Test Drive: 2022 Mercedes-Benz EQS 580 4MATIC Sedan
This is the electric we’ve been waiting for—the first fully battery-powered Mercedes-Benz. It’s been nearly a decade since Tesla launched the Model S and for carbon conscious buyers crossing their fingers for a true luxury driving experience, it’s felt a bit like we’ve been waiting for Godot and not just a new car. But the new Mercedes-Benz EQS 580 4MATIC sedan has finally arrived, delivering S-Class opulence with electric power supplanting an internal combustion engine.
One of the main hurdles for those ready to make the leap to electric is range. But the EQS goes the distance. On a full charge, the 107.8-kWh battery coupled with the 516 hp dual motors in the EQS 580 are good for around 340 miles of range, depending on how hard you’re using the power (the 329 hp single motor EQS450 can go about 10 miles farther on a charge). That’s real world range that can last a solid week commuting or tooling around town without plugging in.
When it is time to “refuel,” a 200-kilowatt DC fast charger will take the battery from 10 to 80 percent in about a half an hour while a level 2 charger takes a bit over 11 hours for a full charge.
For a nearly 6,000-lb land yacht, the EQS is remarkably nimble. Ten-degree rear-axle steering allows the EQS to maneuver like a car a fraction of its size at lower speeds. It’ll even shuffle a bit when pushing through corners. But it’s 1,100 pounds heavier than its gas powered S-Class sibling, so it doesn’t feel quite as tight during spirited sporty driving.
On the other hand, the EQS is plenty quick with its electric 631 lb-ft of torque. The 580 version goes 0 to 60 in an advertised 4.1 seconds, and is a few ticks faster than the gas-powered S 580 (the EQS450 gets to 60mph in 5.6 seconds).
All in all, the EQS is incredibly satisfying to drive. Our biggest (and only real) gripe with the EQS is the braking system. The regenerative (or recuperation in Mercedes lingo) brakes are incredibly efficient, but also quite quirky.
There are four levels of regenerative braking the driver can set using what looks like gear-shifting paddles on the steering wheel. Depending on the level selected, the brakes engage to some degree when you lift your foot from the accelerator and, while decelerating, the brake pedal actually moves automatically to mirror where it would be during manual braking. It’s a keen bit of engineering, but when you actually apply pressure to the brake pedal, it can be difficult to gauge how hard to push because the sensation feels like you have to squish your foot through an inch or two of mud before the brakes actually start to grab. Though eventually they will, and quite effectively at that. It’s a system that likely takes some getting used to, but the week we tested it was not enough to build up our comfort level.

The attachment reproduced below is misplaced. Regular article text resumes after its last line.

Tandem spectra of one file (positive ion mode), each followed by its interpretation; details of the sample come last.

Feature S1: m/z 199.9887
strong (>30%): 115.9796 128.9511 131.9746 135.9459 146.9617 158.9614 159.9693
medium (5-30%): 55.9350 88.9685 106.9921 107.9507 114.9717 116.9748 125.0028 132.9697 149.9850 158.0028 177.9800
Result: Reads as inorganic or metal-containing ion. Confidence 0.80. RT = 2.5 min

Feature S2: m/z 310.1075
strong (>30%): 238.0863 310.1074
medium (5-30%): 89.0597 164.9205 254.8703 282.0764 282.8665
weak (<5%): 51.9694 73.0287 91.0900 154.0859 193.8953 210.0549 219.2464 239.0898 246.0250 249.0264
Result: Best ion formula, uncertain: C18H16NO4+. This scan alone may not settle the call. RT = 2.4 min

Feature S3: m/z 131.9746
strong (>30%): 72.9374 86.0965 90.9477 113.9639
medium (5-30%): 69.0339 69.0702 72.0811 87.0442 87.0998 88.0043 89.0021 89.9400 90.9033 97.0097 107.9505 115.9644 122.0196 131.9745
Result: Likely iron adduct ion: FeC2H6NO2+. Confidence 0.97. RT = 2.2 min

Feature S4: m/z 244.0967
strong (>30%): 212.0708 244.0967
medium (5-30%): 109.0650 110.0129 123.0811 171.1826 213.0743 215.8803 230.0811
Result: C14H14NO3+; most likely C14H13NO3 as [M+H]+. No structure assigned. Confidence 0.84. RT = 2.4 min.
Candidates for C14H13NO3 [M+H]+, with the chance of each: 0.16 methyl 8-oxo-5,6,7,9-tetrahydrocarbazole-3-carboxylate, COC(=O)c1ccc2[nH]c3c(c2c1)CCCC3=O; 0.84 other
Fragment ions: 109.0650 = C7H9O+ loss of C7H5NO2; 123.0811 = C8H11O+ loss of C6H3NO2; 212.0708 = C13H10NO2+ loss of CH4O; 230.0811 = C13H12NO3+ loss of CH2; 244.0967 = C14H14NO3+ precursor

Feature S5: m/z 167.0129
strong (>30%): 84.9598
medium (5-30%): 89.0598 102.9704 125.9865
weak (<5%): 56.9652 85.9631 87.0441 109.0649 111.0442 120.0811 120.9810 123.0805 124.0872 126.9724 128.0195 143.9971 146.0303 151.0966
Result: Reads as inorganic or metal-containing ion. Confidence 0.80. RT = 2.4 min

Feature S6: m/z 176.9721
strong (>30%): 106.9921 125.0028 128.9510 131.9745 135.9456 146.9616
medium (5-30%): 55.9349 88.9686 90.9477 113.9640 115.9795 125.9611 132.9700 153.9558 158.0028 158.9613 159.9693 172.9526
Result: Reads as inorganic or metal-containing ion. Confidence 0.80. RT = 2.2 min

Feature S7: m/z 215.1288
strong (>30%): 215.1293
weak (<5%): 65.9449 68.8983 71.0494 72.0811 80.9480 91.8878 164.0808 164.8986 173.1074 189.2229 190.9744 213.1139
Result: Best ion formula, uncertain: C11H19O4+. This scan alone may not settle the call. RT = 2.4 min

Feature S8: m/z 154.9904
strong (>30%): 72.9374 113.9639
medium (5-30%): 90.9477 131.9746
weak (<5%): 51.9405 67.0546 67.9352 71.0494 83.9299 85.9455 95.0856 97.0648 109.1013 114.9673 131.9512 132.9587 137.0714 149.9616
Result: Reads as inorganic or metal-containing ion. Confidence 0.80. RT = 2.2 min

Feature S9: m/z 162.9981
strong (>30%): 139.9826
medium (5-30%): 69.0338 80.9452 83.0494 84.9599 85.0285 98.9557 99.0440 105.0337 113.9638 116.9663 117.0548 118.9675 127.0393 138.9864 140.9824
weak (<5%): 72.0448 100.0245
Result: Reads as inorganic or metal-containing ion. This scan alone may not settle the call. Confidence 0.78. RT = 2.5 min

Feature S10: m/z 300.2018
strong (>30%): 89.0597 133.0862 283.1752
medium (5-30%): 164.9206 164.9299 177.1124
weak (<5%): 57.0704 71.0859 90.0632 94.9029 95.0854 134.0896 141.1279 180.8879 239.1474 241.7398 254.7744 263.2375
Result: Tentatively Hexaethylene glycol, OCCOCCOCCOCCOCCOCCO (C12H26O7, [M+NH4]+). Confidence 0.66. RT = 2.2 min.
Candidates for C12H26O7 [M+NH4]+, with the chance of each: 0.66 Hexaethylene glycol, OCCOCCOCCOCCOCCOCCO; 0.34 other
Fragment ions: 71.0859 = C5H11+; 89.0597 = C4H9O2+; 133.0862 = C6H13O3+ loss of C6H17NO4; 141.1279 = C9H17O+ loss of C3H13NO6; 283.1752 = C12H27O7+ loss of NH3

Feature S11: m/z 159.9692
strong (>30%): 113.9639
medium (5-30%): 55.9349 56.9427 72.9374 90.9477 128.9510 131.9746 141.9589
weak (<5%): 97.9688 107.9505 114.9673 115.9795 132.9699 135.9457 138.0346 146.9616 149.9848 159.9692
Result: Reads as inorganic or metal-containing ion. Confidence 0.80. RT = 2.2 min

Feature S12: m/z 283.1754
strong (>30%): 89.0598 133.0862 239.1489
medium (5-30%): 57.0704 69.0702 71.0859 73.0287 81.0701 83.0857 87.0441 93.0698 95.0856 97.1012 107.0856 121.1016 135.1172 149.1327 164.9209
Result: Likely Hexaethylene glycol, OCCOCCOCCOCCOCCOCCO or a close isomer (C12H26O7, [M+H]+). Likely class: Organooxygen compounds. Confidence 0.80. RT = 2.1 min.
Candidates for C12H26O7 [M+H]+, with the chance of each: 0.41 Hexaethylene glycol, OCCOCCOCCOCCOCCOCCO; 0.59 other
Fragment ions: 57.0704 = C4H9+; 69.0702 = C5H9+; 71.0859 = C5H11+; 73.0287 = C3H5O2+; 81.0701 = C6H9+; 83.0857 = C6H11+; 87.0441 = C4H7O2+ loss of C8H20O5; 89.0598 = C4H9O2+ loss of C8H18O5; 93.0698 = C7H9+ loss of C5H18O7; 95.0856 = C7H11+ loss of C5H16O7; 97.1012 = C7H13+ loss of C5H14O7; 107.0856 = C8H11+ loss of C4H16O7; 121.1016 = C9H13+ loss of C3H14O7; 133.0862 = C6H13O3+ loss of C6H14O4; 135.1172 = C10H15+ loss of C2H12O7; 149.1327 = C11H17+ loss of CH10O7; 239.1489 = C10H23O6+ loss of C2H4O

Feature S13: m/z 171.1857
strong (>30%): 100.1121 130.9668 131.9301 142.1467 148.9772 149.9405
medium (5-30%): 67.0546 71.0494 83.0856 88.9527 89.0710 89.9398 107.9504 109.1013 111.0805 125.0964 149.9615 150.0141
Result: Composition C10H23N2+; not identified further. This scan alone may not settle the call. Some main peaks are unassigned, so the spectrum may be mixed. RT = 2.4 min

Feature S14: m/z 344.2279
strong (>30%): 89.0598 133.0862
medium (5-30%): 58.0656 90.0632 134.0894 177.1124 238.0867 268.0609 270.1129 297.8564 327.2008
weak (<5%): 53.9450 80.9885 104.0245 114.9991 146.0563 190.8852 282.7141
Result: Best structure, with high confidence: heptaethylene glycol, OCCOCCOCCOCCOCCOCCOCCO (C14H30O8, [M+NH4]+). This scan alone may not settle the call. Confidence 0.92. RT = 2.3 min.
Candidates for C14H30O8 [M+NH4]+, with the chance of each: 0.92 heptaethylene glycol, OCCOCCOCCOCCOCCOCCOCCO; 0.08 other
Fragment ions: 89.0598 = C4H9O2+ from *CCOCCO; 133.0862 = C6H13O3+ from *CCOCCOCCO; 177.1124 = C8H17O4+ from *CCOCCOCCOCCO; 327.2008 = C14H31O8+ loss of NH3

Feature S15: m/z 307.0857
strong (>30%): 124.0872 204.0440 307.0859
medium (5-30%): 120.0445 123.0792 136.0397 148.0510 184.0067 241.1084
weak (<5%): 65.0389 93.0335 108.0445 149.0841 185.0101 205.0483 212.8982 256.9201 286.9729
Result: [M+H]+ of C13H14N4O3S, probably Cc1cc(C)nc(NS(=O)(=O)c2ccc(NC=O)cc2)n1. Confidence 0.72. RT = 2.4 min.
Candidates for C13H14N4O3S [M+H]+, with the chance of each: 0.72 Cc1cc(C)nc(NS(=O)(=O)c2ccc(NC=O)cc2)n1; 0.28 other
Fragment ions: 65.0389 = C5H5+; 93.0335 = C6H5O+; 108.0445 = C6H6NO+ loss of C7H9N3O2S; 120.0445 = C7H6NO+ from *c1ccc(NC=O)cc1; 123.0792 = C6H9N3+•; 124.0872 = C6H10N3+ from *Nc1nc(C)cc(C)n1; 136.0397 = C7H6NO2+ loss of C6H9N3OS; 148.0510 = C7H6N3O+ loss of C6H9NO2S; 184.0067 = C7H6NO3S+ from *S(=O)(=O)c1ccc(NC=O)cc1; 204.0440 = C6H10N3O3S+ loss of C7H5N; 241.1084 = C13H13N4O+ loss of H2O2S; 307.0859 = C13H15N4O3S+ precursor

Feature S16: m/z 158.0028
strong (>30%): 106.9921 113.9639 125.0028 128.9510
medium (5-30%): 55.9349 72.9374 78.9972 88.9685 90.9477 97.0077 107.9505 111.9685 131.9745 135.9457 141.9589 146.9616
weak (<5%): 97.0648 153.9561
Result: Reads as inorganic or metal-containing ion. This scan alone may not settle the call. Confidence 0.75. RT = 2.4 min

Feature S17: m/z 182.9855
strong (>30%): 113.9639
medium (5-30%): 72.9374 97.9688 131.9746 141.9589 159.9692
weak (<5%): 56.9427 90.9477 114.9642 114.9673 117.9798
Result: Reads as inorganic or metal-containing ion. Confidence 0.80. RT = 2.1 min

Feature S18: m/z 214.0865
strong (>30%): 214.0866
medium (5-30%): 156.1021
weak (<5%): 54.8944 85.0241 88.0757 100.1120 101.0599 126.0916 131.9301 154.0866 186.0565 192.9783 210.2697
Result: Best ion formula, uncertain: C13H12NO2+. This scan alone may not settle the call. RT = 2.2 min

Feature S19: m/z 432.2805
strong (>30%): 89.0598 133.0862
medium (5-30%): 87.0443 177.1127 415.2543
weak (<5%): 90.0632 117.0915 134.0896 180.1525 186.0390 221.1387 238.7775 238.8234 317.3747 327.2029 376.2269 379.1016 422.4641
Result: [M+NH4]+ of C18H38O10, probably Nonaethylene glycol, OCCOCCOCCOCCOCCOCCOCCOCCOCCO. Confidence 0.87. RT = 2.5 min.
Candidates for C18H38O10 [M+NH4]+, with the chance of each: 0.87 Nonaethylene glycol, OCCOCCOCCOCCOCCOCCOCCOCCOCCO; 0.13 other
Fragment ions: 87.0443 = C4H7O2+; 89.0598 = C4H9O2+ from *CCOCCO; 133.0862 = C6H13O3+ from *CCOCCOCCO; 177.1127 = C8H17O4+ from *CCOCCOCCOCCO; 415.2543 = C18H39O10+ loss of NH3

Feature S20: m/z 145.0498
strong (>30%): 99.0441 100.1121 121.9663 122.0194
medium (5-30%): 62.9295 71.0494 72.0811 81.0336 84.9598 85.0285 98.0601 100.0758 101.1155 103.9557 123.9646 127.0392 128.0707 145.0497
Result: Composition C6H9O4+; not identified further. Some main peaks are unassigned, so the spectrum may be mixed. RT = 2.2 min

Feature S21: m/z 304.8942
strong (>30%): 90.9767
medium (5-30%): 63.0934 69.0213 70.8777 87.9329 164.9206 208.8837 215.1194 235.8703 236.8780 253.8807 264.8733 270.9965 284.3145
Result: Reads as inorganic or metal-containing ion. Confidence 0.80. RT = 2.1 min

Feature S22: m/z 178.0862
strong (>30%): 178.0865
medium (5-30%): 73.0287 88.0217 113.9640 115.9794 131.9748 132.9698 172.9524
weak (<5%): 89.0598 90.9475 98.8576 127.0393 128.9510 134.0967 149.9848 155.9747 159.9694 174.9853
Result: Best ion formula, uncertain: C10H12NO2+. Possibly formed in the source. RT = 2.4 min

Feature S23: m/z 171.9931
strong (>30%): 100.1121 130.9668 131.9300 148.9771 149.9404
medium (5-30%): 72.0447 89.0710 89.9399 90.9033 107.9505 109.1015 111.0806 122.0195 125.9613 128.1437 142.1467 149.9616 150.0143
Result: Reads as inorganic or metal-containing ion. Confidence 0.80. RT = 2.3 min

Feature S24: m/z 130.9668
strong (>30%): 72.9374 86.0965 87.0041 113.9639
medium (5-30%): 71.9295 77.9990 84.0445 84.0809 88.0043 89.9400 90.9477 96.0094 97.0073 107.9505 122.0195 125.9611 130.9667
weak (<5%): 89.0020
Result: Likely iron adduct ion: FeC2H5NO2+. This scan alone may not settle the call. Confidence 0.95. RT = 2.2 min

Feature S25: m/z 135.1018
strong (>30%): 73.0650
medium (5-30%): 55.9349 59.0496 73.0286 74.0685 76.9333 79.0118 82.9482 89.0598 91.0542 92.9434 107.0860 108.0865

The ‘Ugly’ Elephant in the Room
Many, many… many people find the EQS’s exterior to be unattractive. We’ve heard rather unfavorable comparisons to jelly beans and computer mice. But the curvy space egg design does offer a wildly low 0.20 drag coefficient, saving power and extending range. So, the aesthetic has a purpose.
We’re a bit ambivalent toward the EQS’s look, but our view was mainly from the driver’s seat and it’s on the inside that the EQS is truly beautiful.
Behind the wheel, you’re acutely aware that you’re driving a flagship Mercedes. Luxury is in the details and the folks at MB didn’t miss a trick. Every surface inside the ultra-quiet cabin is supple—each interface thoughtful.
Adaptive air suspension makes for a soft and elegant ride no matter where you’re sitting. A few of our passengers found the ride more comfortable than the gas-powered 580. Heated and ventilated seats, a 3D Burmeister stereo, and dual panoramic sunroofs are all standard. But for a modest $6K more, the “pinnacle” trim package also adds massage functions, the air balance cabin-air purification system and a massive head-up display.
While there’s no front storage compartment (or even a way to pop the hood, for that matter), the hatchback rear trunk is massive, easily capable of hauling a week’s worth of luggage for four people.
The 56-inch“Hyper” Screen, which is really a triptych of screens that run the entire length of the dash, controls nearly everything in the car, from the stereo and AC to the navigation system (which among the best we’ve ever experienced) and the massaging seats. You can even play a game of Tetris when parked or sitting at a charger.
All in all this first electric offering from Stuttgart sets the bar for battery-powered luxury. Is it perfect? No. But it is a damn good car and a harbinger of a brighter electric future. In the end, it’s been worth the wait.